Gail Hawkes reflects on past conferences

Impressions from AACIS in the late 90s

Gail Hawkes – LSU

 

 

Not long ago, I looked up something in an old AACIS conference folder, and ended up looking through all the packets I have.   It seems that I have been around long enough to see an interesting progression in our discussions, and also to see the constancy of some issues. 

 

Here’s a look back at some of our 1990s conferences, and some memories.

 

 Estes Park 1995:

Presentation College Independent Study and the World Wide Web asks “Will we abandon print materials for courses on the WWW?” (University of Nebraska panel) 

 

Bus trip to Rocky Mountain National Park and a walk around as it snowed; buffalo in the field. 

 

 Minneapolis 1996:

 “This presentation will demonstrate World Wide Web pages as an addition to traditional correspondence courses, supplementing (not supplanting) more traditional means of delivery.” (Kristin Evenson Hirst, University of Iowa).

 

Walking across the icy University of Minnesota campus after a tour of the IDL offices.  

 

Purple sweatshirted ND attendees leaving in advance of an ice storm. 

 

 Athens 1997:  

Deb Gearhart presents The Birth of a Program about starting the distance education program at Dakota State. 

 

“Formerly a paper-based high school diploma program, the EDP has now been modified by NDIS to be delivered online.” (Neil Howe, North Dakota)   

 

Presentation by Emory McLendon Reducing Student Dropout—now Emory is an AACIS dropout!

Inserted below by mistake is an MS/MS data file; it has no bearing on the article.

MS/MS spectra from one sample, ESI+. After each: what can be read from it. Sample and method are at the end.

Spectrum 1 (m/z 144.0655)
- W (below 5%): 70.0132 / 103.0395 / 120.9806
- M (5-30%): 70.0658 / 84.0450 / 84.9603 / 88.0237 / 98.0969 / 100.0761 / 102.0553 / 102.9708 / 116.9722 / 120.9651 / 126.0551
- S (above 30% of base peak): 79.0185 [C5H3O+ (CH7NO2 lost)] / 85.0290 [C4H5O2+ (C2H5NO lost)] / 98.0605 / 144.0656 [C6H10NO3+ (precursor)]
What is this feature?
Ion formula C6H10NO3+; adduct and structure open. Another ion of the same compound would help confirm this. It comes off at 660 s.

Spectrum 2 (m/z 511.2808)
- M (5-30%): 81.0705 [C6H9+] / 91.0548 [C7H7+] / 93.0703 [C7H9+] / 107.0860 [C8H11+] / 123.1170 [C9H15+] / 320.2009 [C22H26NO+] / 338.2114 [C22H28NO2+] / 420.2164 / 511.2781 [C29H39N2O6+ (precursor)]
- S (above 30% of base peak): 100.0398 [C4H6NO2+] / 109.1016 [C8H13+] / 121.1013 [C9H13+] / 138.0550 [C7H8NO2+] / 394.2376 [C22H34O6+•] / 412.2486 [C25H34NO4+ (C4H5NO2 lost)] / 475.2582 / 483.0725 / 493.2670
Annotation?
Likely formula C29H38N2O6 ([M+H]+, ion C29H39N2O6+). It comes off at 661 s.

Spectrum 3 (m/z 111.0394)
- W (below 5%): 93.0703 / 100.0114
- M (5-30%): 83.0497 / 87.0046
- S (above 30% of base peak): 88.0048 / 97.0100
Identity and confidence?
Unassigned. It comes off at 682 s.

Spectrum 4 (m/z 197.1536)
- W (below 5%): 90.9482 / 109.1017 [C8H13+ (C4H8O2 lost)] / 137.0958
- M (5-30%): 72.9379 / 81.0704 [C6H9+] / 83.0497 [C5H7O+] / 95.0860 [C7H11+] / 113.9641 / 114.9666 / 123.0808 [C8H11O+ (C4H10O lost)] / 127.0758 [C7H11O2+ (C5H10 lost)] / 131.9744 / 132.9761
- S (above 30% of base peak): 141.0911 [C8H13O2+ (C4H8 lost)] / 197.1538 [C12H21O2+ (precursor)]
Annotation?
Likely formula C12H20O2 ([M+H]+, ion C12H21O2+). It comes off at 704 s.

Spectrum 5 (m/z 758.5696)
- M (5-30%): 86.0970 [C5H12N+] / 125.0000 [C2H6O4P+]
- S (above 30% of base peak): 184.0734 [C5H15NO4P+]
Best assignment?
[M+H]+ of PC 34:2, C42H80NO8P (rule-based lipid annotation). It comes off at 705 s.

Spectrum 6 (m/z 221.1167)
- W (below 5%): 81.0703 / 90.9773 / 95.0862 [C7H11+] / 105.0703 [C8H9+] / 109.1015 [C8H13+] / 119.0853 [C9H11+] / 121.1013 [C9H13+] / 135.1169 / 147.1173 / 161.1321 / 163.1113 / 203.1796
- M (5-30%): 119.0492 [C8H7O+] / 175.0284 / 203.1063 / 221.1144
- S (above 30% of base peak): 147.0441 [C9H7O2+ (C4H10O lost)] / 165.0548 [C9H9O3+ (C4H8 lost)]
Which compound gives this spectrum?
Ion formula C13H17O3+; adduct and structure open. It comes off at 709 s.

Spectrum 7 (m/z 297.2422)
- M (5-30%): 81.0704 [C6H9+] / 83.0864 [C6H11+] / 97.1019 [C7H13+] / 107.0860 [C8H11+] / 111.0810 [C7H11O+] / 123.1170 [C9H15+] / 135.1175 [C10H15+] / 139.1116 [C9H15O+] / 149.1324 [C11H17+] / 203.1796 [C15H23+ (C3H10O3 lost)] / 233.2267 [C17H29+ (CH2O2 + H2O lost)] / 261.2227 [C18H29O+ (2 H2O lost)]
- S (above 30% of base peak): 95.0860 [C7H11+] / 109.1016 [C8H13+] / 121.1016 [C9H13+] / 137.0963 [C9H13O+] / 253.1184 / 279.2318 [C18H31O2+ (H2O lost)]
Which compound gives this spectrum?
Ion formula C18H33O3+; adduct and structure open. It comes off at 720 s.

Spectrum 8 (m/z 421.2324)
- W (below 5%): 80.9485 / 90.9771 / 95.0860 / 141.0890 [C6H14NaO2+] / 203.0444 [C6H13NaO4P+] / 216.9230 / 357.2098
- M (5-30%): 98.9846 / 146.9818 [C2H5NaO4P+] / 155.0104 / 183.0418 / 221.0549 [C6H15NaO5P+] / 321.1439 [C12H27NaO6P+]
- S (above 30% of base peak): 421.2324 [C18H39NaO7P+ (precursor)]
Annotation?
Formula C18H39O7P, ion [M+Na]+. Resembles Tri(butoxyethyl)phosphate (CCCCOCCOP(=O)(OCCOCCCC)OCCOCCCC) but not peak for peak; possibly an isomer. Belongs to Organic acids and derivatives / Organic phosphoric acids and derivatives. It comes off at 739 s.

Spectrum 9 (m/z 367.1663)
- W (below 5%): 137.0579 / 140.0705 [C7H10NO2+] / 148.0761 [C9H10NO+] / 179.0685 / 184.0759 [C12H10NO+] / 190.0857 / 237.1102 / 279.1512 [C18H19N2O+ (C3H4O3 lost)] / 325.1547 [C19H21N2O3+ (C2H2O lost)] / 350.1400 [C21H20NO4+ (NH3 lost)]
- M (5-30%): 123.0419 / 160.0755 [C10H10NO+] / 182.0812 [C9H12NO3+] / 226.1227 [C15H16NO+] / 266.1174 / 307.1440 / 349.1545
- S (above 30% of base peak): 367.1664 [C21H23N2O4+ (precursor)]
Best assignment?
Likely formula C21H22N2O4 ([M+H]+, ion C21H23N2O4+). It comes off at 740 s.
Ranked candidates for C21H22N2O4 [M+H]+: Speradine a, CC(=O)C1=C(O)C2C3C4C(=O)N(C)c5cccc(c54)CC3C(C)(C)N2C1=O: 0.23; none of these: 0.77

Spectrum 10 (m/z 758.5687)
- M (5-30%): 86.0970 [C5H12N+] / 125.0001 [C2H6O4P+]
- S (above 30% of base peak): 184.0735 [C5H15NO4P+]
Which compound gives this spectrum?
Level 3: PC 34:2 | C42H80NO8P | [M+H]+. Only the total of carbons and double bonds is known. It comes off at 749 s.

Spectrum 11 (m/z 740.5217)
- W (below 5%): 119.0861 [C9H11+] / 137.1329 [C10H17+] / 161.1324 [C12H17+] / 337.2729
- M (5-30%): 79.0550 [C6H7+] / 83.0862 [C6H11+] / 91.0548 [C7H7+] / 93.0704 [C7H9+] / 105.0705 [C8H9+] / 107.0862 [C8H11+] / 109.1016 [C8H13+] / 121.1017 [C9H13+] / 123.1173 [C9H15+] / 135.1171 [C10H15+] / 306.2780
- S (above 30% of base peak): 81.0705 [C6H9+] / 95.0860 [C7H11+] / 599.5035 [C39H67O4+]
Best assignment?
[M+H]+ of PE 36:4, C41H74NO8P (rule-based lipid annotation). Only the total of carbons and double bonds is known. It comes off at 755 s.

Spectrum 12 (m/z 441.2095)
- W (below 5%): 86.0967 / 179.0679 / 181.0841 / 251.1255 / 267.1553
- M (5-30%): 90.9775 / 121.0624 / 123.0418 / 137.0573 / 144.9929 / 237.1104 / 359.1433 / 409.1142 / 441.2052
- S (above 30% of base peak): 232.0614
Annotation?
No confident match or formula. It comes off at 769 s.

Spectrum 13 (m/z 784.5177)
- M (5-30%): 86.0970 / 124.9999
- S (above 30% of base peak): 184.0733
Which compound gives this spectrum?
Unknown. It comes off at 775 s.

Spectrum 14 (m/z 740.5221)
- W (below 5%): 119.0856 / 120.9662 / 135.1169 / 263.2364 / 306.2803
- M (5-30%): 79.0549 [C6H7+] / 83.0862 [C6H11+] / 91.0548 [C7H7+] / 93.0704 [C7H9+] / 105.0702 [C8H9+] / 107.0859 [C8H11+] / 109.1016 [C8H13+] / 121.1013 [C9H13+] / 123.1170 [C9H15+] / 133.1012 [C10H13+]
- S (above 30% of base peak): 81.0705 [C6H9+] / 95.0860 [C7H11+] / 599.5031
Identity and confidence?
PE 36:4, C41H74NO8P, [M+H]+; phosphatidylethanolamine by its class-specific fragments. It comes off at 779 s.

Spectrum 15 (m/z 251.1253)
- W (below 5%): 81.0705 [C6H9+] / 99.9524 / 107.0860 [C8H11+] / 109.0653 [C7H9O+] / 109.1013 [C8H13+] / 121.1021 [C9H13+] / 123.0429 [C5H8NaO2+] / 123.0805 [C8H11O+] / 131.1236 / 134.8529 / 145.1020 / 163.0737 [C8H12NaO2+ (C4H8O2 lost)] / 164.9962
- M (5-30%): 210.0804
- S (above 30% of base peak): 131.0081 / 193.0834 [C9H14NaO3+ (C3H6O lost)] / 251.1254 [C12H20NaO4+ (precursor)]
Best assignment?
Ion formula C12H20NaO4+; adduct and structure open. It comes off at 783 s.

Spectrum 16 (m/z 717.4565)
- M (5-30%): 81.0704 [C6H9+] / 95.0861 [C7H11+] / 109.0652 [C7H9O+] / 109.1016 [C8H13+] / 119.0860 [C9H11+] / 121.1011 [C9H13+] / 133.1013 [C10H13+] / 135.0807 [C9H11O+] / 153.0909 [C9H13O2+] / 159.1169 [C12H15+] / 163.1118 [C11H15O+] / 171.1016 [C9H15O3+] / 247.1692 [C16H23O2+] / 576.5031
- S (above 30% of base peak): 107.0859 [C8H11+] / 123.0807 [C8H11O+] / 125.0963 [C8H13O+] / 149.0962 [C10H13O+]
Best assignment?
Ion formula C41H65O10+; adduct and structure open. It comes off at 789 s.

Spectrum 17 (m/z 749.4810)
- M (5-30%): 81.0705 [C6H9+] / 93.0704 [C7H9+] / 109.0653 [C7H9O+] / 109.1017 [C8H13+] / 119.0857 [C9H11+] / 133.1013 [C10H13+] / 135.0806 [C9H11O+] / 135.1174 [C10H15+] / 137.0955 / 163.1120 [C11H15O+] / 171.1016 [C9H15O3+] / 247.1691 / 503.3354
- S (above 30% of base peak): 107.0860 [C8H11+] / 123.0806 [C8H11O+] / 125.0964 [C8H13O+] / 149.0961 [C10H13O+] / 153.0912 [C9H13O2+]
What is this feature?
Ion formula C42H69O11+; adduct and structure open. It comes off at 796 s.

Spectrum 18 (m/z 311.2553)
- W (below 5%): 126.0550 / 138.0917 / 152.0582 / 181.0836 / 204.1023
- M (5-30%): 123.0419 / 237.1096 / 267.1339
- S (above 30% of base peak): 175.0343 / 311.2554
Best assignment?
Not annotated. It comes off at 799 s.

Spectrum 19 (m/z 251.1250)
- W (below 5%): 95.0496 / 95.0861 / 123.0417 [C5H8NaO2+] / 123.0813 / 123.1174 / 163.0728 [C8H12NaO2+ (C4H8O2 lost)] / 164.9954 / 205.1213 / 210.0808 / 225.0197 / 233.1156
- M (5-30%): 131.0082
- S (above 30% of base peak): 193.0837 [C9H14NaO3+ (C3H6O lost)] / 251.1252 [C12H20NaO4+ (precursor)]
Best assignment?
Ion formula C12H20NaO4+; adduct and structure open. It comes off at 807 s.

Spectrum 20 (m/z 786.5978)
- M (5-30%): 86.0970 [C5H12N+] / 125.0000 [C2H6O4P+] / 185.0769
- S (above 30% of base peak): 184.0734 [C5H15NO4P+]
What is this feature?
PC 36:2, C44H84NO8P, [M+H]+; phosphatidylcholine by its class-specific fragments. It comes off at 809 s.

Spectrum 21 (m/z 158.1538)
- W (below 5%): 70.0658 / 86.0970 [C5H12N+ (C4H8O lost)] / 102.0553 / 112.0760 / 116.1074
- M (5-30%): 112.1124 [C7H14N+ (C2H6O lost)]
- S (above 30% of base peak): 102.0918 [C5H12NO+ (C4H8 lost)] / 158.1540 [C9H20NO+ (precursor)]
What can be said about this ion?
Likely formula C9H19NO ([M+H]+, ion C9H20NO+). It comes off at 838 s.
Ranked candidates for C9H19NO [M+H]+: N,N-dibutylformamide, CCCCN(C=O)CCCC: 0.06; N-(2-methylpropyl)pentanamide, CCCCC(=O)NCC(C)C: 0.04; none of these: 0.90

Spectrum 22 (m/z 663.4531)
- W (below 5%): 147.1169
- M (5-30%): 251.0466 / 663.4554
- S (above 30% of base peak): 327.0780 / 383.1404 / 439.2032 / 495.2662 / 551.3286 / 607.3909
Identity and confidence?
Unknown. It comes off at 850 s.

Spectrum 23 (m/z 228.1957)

Cutting out on the Friday dinner and going with Susan Rogers to a restaurant in downtown Athens and eating the best pumpkin soup ever.   

 

Davenport 1998: 

Von presents Schools for Scandal about less-than-illustrious correspondence programs.

 

Riverboat dinner cruise. Casino a block away.

 

 Baton Rouge 1999:  

Maintaining accreditation (Lisa Bourlier);

 copyright issues (Marcie McGuire);

 

Synergy and Serendipity about developing an online course author’s manual (Elizabeth Houdek);

 

Realign educational practices  for the 21st century (Susan Edgren);

 

Penn State’s ATLAS program (Jerry Goff);

 

Psychological effects of learning at a distance (Mel Moyer and Ken Lightfoot);

 

Spanish taught at a distance (Kathy Peil);

No More Red Ink about grading online (Viggo Nightbay and Jon Skaare). 

 

Cajun food feast at Mulate’s. 

 

Excellent trip to the French Quarter—good fun and great company.

 

 

 

3 Responses to “Gail Hawkes reflects on past conferences”

  1. Evan Smith Says:

    Gail: There were also elk at Espes Park, as seen in newsletter after the conference.

  2. Evan Smith Says:

    (Make that Estes Park…)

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